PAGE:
Thursday, May 13, 2010

Telling Your Story: The First Step to Doing Business

I had the pleasure to work with The Difference Engine teams in Middlesborough. The group is being funded by a group of North East UK government schemes to generate business in the area.

Last week marked my second visit, and I continue to be impressed with these start-ups' energy, intelligence, and speed of uptake.

Transforming Presentations through Storytelling

A month ago, I focused on helping teams understand how to present in general terms. This time, we worked on creating business cases within stories (or pitches) that would transform presentations into conversations listeners (here, investors) would want to continue.

In the event you might need such information, here is the strategy I suggested and tips to get there.

1. Be aware that you are telling a story. Stories have a beginning, a middle, and an end with transitions that lead from one to the other and tell the listener where you’re going.

2. If you are unclear what the structure looks like for your story – which elements lie in the beginning, middle, and end – put each piece of your presentation on colored note cards that distinguish the sections of the story. It’s a good exercise no matter what-- so that you really understand how you’re telling your story and why.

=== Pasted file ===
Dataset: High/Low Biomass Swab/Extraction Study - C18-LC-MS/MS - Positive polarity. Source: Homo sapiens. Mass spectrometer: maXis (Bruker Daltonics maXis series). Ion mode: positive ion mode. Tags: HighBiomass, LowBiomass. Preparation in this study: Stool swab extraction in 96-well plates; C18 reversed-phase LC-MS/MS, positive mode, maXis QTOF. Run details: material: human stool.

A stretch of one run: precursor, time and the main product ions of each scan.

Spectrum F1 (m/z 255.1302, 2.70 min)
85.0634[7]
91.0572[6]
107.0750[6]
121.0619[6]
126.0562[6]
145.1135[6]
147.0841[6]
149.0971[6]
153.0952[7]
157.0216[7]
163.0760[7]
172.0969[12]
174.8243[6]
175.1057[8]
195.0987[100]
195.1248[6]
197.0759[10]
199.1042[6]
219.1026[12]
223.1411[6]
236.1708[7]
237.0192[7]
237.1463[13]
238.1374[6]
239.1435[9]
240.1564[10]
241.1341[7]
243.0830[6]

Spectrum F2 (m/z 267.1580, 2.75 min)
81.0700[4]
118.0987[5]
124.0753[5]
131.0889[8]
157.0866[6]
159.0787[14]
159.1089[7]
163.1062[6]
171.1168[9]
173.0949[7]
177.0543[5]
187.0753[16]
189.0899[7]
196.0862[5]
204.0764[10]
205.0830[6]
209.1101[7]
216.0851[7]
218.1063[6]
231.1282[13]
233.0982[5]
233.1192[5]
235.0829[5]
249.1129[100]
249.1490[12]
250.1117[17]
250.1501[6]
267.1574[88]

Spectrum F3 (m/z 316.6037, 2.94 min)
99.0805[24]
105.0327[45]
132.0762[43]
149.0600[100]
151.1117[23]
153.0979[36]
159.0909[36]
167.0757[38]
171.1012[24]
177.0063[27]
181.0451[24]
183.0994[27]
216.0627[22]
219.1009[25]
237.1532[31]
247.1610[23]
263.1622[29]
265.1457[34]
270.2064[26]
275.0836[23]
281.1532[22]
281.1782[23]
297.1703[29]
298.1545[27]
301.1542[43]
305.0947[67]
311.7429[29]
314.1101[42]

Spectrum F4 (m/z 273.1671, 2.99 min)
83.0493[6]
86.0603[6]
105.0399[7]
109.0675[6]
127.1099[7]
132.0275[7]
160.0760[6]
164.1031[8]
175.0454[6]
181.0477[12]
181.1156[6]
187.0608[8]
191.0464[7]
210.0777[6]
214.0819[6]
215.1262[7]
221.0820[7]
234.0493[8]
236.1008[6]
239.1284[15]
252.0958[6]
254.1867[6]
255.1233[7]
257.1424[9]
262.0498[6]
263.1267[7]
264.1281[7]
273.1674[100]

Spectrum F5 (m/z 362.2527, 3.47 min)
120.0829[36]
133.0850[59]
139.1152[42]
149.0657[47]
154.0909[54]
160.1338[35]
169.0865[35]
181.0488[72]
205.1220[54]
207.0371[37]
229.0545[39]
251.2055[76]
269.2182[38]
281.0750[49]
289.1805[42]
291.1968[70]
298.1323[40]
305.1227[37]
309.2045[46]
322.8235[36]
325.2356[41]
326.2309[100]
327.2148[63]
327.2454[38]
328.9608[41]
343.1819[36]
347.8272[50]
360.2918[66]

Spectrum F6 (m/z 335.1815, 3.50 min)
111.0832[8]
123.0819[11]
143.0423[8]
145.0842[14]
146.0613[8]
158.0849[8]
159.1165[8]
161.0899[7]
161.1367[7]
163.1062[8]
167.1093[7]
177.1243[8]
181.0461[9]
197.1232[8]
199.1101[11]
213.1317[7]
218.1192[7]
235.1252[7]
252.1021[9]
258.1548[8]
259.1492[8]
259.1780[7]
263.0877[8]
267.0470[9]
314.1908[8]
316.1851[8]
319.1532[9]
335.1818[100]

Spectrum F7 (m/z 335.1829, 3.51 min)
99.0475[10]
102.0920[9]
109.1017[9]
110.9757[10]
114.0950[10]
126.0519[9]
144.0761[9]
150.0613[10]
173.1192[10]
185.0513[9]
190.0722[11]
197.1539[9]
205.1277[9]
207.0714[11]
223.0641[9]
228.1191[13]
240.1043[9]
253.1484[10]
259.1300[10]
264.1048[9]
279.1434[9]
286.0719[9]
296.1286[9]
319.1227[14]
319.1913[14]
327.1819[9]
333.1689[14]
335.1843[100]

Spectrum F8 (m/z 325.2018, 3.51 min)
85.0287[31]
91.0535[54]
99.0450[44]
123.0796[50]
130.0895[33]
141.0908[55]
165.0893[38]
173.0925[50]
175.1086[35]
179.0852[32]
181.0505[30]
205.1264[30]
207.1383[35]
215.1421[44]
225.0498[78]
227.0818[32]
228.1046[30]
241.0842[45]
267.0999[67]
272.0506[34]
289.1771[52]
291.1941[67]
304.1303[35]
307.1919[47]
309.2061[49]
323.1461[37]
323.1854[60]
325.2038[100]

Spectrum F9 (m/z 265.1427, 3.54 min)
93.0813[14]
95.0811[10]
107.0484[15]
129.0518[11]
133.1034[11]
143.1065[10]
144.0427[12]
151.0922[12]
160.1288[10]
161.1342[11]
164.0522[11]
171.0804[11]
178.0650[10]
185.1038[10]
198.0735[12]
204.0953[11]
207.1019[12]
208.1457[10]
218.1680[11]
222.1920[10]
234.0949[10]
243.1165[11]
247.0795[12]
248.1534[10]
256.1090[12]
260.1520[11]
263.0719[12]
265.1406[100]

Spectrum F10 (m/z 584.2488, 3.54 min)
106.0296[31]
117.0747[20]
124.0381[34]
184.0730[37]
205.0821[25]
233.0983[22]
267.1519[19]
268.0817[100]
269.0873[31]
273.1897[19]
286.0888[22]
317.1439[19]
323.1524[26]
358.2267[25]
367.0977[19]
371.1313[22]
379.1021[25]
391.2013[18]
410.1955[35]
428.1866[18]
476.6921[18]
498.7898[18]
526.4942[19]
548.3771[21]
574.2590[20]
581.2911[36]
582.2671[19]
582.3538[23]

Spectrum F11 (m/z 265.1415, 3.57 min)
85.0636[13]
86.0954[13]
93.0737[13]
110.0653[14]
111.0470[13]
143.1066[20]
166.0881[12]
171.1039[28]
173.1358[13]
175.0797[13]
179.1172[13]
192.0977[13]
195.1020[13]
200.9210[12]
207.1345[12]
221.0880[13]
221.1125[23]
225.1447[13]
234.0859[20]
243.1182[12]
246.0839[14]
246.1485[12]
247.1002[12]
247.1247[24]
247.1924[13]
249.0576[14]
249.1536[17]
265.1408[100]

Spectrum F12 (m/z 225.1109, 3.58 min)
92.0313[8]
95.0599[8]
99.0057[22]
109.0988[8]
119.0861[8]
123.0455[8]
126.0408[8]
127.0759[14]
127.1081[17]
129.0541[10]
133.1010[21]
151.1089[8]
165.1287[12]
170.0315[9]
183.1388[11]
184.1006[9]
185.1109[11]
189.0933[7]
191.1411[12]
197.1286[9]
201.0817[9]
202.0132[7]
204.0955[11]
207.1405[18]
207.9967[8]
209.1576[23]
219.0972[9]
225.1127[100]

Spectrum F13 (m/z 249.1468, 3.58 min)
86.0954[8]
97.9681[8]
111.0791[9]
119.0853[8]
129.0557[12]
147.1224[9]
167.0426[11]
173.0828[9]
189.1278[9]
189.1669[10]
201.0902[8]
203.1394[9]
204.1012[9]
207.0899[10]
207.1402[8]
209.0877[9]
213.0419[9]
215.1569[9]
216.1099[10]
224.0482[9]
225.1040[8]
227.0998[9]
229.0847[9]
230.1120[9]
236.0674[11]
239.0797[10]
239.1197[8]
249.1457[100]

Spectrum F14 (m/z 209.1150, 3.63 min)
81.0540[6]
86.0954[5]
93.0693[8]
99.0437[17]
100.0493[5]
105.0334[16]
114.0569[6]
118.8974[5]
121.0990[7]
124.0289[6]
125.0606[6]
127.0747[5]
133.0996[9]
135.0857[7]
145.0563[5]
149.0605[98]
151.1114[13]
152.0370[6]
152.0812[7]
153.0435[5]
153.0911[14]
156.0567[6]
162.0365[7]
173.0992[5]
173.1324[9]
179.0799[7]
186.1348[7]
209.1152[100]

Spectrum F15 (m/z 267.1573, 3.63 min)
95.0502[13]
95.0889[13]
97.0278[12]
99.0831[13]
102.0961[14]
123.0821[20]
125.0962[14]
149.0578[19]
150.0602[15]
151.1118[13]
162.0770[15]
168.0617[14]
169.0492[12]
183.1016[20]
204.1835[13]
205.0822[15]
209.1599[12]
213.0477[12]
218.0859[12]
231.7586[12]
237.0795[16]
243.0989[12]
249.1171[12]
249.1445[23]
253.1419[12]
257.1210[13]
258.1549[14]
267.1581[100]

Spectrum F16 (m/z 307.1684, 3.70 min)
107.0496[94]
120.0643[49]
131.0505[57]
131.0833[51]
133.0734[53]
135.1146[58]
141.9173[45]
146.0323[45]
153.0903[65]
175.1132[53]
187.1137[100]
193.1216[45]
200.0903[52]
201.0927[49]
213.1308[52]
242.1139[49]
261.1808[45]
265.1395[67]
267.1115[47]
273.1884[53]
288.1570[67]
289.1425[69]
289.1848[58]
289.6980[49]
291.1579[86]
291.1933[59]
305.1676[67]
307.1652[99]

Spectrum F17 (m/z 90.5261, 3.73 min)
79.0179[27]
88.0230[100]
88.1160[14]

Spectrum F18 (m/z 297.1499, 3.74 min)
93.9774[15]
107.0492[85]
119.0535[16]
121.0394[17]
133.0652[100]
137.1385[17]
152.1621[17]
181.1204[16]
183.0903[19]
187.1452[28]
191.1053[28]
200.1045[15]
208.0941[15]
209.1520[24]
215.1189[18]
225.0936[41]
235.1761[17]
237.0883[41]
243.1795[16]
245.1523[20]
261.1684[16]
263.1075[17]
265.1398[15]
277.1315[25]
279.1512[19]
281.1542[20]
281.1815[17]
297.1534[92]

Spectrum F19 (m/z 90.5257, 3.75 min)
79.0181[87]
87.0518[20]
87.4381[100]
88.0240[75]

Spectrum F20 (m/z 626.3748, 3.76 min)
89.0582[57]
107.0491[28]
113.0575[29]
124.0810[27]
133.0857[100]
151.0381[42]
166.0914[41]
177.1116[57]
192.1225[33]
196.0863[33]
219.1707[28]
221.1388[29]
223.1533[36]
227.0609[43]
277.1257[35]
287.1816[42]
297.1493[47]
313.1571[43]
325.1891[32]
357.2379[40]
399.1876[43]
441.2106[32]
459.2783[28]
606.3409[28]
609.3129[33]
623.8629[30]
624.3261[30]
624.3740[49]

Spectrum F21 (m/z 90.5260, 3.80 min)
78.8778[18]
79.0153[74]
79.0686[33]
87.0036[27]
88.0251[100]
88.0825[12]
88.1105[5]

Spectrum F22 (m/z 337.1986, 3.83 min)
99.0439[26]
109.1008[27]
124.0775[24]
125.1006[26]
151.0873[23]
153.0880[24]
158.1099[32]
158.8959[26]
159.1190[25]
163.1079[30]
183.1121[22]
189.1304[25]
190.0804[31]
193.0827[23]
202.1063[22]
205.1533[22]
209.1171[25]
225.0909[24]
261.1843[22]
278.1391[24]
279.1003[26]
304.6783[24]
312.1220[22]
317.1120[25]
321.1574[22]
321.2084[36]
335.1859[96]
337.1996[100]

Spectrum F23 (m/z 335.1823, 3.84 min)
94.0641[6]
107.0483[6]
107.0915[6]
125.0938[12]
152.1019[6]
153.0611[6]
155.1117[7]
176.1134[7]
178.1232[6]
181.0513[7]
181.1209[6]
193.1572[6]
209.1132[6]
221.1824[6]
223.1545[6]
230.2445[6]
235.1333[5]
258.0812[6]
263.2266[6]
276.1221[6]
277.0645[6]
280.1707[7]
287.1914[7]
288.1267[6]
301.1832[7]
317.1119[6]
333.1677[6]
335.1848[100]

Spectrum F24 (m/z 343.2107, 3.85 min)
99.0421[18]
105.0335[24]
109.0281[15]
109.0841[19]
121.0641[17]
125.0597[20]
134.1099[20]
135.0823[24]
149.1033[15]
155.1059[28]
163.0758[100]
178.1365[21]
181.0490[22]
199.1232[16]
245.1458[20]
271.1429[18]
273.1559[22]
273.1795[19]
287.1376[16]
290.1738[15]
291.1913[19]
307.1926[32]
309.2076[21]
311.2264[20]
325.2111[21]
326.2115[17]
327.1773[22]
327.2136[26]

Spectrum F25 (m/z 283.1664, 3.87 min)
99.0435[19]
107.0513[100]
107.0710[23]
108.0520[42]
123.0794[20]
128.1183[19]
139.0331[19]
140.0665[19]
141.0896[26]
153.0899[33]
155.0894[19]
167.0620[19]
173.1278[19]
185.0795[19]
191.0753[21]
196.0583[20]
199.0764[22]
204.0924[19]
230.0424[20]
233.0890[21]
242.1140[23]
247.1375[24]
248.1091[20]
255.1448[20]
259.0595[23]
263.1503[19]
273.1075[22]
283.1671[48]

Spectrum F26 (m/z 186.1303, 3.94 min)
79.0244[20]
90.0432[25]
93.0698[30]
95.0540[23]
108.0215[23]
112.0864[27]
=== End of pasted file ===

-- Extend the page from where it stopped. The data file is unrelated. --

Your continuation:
3. The point of the pitch is for the investors to feel it’s obvious to meet you and to learn more about your company. However, the reason for telling the story must have it’s own, more specific internal logic. This is the logic that drove you to your start-up/product design journey – and now drives you to give the highlights. It’s what gets the investors to feel (not think) that you have it going on. Even if you’re only doing it for the money, your investment in this project needs to be felt. If so, it will be contagious.

4. No one ever made a decision based entirely on data – it’s how much/in what way the data supports the feelings you can generate in the rest of the story that will win your audience over.

5. It helps your audience to engage to give specific, concrete stories within the story. These can be very short, but any time you offer an abstract concept, offer a concrete example.

6. The key elements you should address are: Problem, Solution, Current Market, *How Much Money You Want, *Exit (eg When Investors Get Their Money Back), Financials, Team.

Obviously, the asterisk items are very important to investors.

7. The key elements do not have to be in the order I’ve listed.

Note: There are two exceptions:

(1) You should get to your money sections by the third minute of a five-minute presentation and (2) the team should always go last in order.

However, if you want to say How Much Money You Want or any other financial issue before the third minute and get back to money later, that’s fine, too. The important thing is that your story has its own coherence, flow, and reason for each piece to be in its place.

8. The key elements do not have to be separate but can be grouped together: for example: The Current Market might be the Problem or Solution, or it might be tucked inside the
Competition section.

All comments are welcome -- is there anything we didn't address at the Difference Engine sessions that you find important when you pitch?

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